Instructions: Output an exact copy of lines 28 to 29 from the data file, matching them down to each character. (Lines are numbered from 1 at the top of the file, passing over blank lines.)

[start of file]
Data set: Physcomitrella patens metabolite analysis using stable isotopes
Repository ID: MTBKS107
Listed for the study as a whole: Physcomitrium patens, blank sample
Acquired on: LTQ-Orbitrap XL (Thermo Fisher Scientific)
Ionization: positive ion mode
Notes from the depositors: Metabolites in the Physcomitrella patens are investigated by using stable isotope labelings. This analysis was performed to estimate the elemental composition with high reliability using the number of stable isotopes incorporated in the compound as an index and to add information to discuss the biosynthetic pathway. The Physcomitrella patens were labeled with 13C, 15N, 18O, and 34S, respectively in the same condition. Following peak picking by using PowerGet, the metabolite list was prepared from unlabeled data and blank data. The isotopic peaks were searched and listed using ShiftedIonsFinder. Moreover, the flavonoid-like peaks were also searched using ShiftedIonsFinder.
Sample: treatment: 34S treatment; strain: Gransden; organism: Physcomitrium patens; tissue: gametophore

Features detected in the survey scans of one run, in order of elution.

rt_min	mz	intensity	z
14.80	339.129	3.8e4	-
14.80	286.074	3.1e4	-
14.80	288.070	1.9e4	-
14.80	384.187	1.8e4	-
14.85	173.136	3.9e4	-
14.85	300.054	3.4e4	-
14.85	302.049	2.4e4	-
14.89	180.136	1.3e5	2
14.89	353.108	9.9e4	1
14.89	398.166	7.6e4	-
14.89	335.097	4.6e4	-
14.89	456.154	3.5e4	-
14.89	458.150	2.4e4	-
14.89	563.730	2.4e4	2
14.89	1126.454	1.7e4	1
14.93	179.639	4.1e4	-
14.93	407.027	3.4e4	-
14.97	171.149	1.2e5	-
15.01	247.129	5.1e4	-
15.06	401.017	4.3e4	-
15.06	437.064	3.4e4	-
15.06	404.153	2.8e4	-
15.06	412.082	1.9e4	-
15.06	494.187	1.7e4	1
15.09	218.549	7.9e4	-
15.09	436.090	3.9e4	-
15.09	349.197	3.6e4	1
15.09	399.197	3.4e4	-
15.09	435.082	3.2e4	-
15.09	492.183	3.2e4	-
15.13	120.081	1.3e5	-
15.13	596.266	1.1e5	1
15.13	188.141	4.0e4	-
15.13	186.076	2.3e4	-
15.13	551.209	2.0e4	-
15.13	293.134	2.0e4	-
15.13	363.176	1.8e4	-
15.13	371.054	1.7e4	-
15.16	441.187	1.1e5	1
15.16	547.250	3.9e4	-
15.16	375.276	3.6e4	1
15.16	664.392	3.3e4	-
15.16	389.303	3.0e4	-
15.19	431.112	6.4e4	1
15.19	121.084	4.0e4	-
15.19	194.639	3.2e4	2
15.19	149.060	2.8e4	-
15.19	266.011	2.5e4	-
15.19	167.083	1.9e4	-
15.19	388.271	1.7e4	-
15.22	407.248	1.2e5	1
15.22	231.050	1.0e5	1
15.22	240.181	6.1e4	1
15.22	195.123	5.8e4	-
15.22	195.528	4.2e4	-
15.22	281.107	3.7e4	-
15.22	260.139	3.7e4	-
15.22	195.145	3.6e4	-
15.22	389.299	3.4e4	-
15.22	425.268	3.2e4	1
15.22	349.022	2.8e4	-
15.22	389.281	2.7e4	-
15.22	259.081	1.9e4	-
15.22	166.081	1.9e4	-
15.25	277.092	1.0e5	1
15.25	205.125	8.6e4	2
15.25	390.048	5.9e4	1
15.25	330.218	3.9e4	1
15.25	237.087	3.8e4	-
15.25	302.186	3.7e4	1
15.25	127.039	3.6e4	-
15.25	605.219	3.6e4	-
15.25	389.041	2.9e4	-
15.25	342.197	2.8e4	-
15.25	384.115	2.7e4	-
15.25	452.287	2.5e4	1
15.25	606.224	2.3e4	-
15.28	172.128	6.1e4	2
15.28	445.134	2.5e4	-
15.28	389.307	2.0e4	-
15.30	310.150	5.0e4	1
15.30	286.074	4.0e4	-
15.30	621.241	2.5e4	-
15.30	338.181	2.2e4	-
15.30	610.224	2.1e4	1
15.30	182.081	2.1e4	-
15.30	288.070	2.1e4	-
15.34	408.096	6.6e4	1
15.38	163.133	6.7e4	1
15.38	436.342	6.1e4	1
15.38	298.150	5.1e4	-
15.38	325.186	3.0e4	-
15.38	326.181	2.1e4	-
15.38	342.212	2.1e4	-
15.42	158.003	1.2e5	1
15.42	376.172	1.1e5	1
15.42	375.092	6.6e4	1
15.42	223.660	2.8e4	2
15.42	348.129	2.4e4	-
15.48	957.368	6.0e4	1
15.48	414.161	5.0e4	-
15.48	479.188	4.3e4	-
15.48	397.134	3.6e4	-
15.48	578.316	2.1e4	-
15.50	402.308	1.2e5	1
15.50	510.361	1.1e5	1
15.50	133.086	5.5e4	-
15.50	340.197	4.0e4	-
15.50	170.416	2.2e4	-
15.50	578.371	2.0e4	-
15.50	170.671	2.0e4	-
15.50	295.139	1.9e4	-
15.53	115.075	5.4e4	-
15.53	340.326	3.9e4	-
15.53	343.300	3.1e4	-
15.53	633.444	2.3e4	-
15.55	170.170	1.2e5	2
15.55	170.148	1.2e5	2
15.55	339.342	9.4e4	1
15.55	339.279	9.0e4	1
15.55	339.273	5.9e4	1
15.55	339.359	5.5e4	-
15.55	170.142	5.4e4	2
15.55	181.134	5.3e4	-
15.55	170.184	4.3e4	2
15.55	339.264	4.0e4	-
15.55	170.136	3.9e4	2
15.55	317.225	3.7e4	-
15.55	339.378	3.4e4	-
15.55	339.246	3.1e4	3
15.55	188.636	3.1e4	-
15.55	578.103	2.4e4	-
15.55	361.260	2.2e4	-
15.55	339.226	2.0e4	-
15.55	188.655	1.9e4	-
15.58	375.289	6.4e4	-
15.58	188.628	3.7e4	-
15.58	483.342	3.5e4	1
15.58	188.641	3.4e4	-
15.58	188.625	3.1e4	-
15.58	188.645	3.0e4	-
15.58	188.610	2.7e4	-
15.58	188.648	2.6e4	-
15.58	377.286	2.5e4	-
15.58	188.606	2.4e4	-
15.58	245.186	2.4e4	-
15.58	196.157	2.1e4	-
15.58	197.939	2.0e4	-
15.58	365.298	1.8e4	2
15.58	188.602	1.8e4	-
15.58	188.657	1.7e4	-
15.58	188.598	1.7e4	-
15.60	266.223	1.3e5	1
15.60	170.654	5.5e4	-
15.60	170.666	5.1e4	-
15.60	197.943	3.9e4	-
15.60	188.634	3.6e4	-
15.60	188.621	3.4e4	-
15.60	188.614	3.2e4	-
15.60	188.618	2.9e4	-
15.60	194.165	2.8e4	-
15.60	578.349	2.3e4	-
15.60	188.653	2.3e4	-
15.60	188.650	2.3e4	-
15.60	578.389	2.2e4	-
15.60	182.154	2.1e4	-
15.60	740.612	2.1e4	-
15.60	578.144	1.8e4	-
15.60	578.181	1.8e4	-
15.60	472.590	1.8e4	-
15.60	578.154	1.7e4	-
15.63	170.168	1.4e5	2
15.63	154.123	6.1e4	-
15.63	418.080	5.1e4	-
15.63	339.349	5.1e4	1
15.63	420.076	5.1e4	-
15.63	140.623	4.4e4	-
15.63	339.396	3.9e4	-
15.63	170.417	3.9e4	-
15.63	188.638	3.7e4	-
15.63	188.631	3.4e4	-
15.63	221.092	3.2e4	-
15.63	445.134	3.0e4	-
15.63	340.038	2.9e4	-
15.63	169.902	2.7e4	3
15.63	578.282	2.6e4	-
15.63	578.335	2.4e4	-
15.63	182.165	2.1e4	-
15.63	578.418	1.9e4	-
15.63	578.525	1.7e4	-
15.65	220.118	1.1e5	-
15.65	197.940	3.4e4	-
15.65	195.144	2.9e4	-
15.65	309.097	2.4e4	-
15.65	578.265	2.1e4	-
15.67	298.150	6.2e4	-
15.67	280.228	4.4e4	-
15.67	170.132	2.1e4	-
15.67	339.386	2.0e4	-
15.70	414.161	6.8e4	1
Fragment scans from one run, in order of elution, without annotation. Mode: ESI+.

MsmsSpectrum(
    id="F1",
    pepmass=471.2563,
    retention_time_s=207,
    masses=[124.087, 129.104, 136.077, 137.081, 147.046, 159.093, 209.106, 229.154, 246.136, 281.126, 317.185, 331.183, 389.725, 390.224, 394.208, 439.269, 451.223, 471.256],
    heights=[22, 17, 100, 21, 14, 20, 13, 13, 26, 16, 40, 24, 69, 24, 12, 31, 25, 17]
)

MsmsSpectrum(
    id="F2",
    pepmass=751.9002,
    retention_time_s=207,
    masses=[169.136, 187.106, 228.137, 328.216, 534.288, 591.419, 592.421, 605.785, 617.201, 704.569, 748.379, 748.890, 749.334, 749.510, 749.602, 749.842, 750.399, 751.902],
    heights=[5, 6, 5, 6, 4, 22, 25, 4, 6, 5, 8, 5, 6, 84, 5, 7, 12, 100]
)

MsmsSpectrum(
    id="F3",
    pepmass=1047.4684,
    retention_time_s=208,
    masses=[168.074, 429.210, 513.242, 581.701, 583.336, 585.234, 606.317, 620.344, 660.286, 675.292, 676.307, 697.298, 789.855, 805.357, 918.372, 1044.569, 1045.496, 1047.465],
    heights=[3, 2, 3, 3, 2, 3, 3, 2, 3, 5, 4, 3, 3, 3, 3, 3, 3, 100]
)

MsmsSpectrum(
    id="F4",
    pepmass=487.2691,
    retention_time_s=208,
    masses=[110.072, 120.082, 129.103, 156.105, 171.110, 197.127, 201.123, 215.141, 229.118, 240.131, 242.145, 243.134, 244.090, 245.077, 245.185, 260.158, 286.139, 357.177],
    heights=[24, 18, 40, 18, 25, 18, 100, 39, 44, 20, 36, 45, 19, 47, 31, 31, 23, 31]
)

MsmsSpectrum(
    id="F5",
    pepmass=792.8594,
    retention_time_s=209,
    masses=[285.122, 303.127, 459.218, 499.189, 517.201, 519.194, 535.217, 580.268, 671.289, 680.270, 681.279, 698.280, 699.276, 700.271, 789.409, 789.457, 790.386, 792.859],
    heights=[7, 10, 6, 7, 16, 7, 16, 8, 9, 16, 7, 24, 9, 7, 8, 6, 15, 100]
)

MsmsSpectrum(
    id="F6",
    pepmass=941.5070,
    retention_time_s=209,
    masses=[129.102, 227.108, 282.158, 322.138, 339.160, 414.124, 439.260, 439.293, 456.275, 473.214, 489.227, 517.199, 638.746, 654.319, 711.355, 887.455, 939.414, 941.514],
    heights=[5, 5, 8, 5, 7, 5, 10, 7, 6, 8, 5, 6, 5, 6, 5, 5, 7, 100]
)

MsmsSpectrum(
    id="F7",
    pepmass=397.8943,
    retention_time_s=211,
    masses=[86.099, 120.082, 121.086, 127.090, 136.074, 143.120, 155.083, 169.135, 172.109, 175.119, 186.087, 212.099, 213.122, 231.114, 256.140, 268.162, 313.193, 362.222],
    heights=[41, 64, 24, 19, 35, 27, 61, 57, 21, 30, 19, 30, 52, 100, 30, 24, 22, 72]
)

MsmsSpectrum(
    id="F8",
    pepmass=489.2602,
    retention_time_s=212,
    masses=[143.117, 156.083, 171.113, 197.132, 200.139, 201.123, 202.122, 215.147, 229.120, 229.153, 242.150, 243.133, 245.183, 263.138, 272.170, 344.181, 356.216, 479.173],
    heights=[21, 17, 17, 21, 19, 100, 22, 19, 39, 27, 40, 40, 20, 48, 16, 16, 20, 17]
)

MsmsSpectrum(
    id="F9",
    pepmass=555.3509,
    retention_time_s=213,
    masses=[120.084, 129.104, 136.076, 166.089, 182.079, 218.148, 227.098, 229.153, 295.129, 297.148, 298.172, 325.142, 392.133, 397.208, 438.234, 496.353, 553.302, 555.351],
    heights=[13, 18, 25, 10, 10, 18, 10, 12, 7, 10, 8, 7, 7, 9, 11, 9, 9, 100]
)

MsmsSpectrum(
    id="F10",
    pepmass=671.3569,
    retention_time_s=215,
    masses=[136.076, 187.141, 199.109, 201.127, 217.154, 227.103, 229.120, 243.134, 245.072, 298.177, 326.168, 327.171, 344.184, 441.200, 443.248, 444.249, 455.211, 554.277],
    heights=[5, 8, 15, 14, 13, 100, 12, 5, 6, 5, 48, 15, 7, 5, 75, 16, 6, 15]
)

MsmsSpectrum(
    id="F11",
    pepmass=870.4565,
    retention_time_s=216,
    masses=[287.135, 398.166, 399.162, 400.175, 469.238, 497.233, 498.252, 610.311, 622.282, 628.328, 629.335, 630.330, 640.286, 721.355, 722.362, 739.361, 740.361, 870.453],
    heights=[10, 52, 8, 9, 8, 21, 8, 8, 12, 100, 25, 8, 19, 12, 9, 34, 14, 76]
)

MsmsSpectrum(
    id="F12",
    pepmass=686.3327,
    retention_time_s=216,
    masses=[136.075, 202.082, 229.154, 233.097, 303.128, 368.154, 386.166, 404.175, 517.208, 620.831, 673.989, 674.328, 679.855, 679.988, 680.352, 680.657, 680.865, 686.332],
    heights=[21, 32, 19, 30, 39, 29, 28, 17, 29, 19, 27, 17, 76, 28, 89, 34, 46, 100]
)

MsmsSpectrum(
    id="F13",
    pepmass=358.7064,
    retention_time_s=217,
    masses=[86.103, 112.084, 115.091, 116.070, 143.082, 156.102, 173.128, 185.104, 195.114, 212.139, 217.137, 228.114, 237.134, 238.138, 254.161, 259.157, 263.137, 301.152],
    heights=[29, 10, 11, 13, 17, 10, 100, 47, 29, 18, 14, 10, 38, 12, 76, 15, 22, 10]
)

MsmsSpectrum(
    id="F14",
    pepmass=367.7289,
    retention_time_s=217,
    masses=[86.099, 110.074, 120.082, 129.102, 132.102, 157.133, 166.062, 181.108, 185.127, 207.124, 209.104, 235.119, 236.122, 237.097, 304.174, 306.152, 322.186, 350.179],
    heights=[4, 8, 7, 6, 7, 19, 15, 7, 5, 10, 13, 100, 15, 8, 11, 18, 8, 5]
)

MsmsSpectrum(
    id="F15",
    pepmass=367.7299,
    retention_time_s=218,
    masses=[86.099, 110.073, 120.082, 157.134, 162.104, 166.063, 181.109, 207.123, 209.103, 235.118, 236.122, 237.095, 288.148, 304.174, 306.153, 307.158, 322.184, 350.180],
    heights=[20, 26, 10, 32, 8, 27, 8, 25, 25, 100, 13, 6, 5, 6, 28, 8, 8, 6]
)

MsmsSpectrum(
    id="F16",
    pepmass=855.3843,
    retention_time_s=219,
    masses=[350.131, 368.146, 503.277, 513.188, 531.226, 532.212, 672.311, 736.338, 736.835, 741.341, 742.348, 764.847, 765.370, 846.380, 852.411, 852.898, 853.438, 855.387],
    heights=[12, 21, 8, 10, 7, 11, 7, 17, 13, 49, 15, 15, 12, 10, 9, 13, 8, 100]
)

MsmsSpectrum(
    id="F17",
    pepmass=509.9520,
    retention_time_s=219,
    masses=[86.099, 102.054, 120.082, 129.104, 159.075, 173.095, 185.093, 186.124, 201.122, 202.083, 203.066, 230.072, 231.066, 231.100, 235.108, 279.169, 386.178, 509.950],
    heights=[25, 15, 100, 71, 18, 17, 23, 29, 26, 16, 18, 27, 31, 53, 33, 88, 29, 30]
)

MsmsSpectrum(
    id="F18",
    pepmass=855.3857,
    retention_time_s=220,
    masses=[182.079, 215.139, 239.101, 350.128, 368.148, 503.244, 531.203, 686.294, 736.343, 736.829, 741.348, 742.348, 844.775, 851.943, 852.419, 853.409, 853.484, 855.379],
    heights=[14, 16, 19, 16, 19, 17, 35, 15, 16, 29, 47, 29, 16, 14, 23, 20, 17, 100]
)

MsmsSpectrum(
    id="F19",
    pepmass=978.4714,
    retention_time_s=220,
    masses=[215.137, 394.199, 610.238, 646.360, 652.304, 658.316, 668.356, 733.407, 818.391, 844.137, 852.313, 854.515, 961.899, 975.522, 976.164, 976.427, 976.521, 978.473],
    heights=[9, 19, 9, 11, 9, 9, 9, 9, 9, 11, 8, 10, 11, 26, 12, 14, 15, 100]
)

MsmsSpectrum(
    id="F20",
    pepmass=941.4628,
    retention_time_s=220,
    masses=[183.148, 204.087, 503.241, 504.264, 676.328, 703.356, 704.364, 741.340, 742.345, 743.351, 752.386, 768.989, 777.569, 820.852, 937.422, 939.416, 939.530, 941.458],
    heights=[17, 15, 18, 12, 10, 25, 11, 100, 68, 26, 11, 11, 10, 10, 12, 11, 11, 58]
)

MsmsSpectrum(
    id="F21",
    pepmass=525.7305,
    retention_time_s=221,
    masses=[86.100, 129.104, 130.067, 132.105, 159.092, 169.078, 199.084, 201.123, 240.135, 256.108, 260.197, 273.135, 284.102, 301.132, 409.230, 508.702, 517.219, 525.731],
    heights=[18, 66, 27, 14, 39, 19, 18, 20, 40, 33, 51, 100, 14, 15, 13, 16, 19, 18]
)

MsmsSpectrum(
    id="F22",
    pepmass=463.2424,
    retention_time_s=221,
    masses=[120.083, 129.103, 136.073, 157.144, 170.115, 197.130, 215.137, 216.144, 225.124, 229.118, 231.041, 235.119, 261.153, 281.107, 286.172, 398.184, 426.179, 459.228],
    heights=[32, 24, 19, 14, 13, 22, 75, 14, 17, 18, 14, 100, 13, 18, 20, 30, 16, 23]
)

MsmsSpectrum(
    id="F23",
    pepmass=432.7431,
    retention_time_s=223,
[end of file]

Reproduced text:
15.01	247.129	5.1e4	-
15.06	401.017	4.3e4	-